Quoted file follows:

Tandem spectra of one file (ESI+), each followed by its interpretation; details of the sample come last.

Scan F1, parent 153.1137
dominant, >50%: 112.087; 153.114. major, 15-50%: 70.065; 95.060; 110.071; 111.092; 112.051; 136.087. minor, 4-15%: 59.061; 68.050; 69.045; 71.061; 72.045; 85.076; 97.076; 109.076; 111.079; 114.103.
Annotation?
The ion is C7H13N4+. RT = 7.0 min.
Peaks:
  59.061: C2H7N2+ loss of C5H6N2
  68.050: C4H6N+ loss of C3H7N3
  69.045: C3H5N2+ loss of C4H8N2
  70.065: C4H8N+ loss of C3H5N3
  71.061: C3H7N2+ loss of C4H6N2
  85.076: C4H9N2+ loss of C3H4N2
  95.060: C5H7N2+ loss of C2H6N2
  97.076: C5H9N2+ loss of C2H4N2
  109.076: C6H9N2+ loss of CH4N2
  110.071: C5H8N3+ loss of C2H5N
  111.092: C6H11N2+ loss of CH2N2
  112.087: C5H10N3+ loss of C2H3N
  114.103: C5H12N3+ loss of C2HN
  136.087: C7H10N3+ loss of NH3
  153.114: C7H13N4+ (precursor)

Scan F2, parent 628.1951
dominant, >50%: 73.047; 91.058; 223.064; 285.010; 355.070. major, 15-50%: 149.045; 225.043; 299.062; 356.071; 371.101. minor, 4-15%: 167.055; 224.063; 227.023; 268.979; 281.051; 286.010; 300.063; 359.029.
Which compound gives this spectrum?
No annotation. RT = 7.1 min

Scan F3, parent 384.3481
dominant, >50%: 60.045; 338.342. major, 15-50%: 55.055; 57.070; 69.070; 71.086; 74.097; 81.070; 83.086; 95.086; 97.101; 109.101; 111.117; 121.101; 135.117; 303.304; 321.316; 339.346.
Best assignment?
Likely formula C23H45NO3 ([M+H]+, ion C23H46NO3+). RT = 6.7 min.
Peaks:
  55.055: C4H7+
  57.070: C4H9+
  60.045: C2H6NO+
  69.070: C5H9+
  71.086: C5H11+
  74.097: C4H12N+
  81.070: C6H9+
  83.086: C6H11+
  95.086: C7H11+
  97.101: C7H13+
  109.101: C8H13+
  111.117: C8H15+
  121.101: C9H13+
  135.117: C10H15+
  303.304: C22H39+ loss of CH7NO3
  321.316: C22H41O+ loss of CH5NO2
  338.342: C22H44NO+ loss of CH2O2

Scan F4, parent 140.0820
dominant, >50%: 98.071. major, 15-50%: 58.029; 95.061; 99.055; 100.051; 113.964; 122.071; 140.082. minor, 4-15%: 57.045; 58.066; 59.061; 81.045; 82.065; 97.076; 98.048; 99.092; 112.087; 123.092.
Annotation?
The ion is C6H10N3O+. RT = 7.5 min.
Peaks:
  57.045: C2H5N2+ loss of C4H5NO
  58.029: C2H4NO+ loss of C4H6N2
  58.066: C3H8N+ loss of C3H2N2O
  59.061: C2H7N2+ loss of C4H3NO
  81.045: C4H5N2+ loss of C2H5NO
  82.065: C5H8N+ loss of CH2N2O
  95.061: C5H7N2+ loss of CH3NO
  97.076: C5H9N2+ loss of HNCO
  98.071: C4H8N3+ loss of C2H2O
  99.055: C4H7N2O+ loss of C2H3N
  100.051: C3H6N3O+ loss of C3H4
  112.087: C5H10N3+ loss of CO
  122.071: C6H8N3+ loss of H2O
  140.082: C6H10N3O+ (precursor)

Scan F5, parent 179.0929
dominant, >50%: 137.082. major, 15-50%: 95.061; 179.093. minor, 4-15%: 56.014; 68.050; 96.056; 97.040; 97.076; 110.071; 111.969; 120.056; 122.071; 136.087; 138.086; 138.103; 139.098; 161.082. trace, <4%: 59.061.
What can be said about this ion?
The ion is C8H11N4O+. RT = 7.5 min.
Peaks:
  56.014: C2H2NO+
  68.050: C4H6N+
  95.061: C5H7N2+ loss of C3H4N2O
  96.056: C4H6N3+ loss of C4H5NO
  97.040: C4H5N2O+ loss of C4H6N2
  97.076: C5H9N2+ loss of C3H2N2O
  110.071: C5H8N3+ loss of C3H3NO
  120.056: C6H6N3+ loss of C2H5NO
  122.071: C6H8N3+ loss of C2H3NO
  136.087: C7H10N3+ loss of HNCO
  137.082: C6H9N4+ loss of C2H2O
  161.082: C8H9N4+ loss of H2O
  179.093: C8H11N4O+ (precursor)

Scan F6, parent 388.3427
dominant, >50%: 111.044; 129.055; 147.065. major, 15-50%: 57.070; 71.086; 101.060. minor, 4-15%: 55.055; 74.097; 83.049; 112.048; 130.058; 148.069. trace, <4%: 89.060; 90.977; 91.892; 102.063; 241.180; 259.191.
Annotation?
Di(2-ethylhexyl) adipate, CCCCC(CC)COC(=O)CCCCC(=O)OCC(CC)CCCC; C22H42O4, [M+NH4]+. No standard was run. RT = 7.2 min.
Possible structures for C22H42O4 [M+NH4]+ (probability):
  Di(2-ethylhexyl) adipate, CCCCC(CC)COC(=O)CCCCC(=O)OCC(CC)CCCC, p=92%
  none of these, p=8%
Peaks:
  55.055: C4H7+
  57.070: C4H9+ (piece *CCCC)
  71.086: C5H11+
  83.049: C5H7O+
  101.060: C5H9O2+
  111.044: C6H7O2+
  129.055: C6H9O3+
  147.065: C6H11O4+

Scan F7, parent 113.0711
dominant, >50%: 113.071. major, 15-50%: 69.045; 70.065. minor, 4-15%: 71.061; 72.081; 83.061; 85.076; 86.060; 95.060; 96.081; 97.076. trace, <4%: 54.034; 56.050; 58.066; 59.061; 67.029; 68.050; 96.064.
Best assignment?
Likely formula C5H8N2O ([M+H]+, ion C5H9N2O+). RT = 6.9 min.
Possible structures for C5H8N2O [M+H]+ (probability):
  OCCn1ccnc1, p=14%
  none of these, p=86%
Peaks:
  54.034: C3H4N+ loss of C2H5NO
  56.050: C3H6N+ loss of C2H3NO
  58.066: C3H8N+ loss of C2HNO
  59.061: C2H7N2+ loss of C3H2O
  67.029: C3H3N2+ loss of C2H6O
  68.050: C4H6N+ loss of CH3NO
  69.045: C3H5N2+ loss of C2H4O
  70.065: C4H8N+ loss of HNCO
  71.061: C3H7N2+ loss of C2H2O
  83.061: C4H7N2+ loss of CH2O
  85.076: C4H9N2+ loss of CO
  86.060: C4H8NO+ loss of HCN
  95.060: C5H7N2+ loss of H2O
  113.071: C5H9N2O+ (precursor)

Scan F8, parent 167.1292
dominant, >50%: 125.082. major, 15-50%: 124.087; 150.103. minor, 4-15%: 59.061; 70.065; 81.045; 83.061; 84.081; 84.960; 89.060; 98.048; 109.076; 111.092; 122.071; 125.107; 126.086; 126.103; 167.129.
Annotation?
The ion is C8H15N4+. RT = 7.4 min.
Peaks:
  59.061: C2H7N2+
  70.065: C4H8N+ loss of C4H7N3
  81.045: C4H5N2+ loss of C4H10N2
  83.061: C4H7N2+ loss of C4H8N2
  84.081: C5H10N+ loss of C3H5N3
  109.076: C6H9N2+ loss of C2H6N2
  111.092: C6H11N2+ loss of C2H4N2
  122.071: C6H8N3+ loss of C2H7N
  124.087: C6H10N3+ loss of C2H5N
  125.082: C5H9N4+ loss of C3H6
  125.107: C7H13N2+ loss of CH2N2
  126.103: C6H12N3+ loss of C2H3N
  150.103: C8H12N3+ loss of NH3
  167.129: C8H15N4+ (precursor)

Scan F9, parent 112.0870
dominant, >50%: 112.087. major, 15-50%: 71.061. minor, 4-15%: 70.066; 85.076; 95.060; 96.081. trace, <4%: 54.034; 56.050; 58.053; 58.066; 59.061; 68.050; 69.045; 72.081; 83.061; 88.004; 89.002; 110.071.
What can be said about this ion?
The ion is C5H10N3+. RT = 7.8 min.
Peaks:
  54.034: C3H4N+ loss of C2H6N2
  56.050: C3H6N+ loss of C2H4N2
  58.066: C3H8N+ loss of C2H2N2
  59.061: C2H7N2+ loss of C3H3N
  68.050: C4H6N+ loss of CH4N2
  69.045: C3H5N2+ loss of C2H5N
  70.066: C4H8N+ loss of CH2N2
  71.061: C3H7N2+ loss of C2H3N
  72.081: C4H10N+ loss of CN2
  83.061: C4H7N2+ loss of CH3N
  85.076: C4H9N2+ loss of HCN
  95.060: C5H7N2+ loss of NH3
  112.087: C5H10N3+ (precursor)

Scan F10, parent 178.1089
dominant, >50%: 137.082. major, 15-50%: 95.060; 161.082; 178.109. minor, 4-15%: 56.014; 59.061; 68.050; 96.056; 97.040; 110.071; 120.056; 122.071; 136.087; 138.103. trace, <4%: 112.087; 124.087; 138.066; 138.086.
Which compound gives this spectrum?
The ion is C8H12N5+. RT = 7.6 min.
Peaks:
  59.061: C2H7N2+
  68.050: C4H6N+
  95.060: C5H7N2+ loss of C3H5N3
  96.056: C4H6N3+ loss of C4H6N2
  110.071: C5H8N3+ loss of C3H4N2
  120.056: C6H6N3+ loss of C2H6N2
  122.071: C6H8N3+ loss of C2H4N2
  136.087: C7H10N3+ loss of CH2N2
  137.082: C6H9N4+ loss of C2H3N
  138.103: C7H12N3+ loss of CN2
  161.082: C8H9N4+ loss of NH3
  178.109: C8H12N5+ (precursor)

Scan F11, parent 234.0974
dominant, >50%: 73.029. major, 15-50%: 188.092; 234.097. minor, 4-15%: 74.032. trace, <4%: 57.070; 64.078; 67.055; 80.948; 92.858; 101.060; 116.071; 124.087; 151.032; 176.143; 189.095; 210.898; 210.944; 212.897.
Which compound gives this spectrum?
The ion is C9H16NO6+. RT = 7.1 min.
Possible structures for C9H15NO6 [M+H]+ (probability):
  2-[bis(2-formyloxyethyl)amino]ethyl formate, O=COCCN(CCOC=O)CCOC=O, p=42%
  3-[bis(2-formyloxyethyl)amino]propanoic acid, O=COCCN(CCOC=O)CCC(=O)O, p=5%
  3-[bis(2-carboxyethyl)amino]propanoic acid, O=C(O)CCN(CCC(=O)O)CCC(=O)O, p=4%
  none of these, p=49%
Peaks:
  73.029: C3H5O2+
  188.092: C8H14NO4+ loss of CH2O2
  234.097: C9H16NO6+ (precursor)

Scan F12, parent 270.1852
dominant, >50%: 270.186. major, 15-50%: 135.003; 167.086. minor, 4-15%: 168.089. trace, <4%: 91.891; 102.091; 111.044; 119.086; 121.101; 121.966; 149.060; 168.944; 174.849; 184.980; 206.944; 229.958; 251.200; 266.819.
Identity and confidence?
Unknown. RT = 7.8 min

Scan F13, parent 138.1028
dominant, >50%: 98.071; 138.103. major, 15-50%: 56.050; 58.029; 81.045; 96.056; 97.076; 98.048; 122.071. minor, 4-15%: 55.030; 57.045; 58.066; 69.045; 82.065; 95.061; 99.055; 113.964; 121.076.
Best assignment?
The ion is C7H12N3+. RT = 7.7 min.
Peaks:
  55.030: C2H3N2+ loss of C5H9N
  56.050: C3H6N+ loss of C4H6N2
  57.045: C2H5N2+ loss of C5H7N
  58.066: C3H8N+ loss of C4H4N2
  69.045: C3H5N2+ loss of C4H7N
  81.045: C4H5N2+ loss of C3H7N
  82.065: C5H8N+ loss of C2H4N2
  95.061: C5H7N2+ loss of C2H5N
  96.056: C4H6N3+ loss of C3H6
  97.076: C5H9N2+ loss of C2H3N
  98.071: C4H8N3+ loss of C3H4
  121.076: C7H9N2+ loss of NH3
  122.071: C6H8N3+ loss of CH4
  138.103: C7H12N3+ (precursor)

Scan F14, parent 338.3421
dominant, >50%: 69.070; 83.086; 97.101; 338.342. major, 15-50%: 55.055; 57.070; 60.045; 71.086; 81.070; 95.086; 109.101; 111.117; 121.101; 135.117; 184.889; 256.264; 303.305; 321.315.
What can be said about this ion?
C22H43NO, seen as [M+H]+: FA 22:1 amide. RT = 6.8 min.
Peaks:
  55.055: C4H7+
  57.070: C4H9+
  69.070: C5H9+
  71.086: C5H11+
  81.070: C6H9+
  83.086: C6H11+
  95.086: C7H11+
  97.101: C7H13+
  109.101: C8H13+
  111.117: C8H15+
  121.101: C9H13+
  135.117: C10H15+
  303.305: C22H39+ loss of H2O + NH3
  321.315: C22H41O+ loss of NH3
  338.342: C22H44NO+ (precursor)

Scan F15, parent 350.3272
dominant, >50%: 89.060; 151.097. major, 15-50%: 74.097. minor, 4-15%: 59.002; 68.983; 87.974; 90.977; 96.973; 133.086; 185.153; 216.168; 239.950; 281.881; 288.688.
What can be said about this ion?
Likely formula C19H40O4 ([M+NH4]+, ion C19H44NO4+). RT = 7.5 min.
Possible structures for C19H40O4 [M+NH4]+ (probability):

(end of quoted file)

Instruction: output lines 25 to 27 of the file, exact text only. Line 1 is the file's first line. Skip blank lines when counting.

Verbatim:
No annotation. RT = 7.1 min

Scan F3, parent 384.3481
dominant, >50%: 60.045; 338.342. major, 15-50%: 55.055; 57.070; 69.070; 71.086; 74.097; 81.070; 83.086; 95.086; 97.101; 109.101; 111.117; 121.101; 135.117; 303.304; 321.316; 339.346.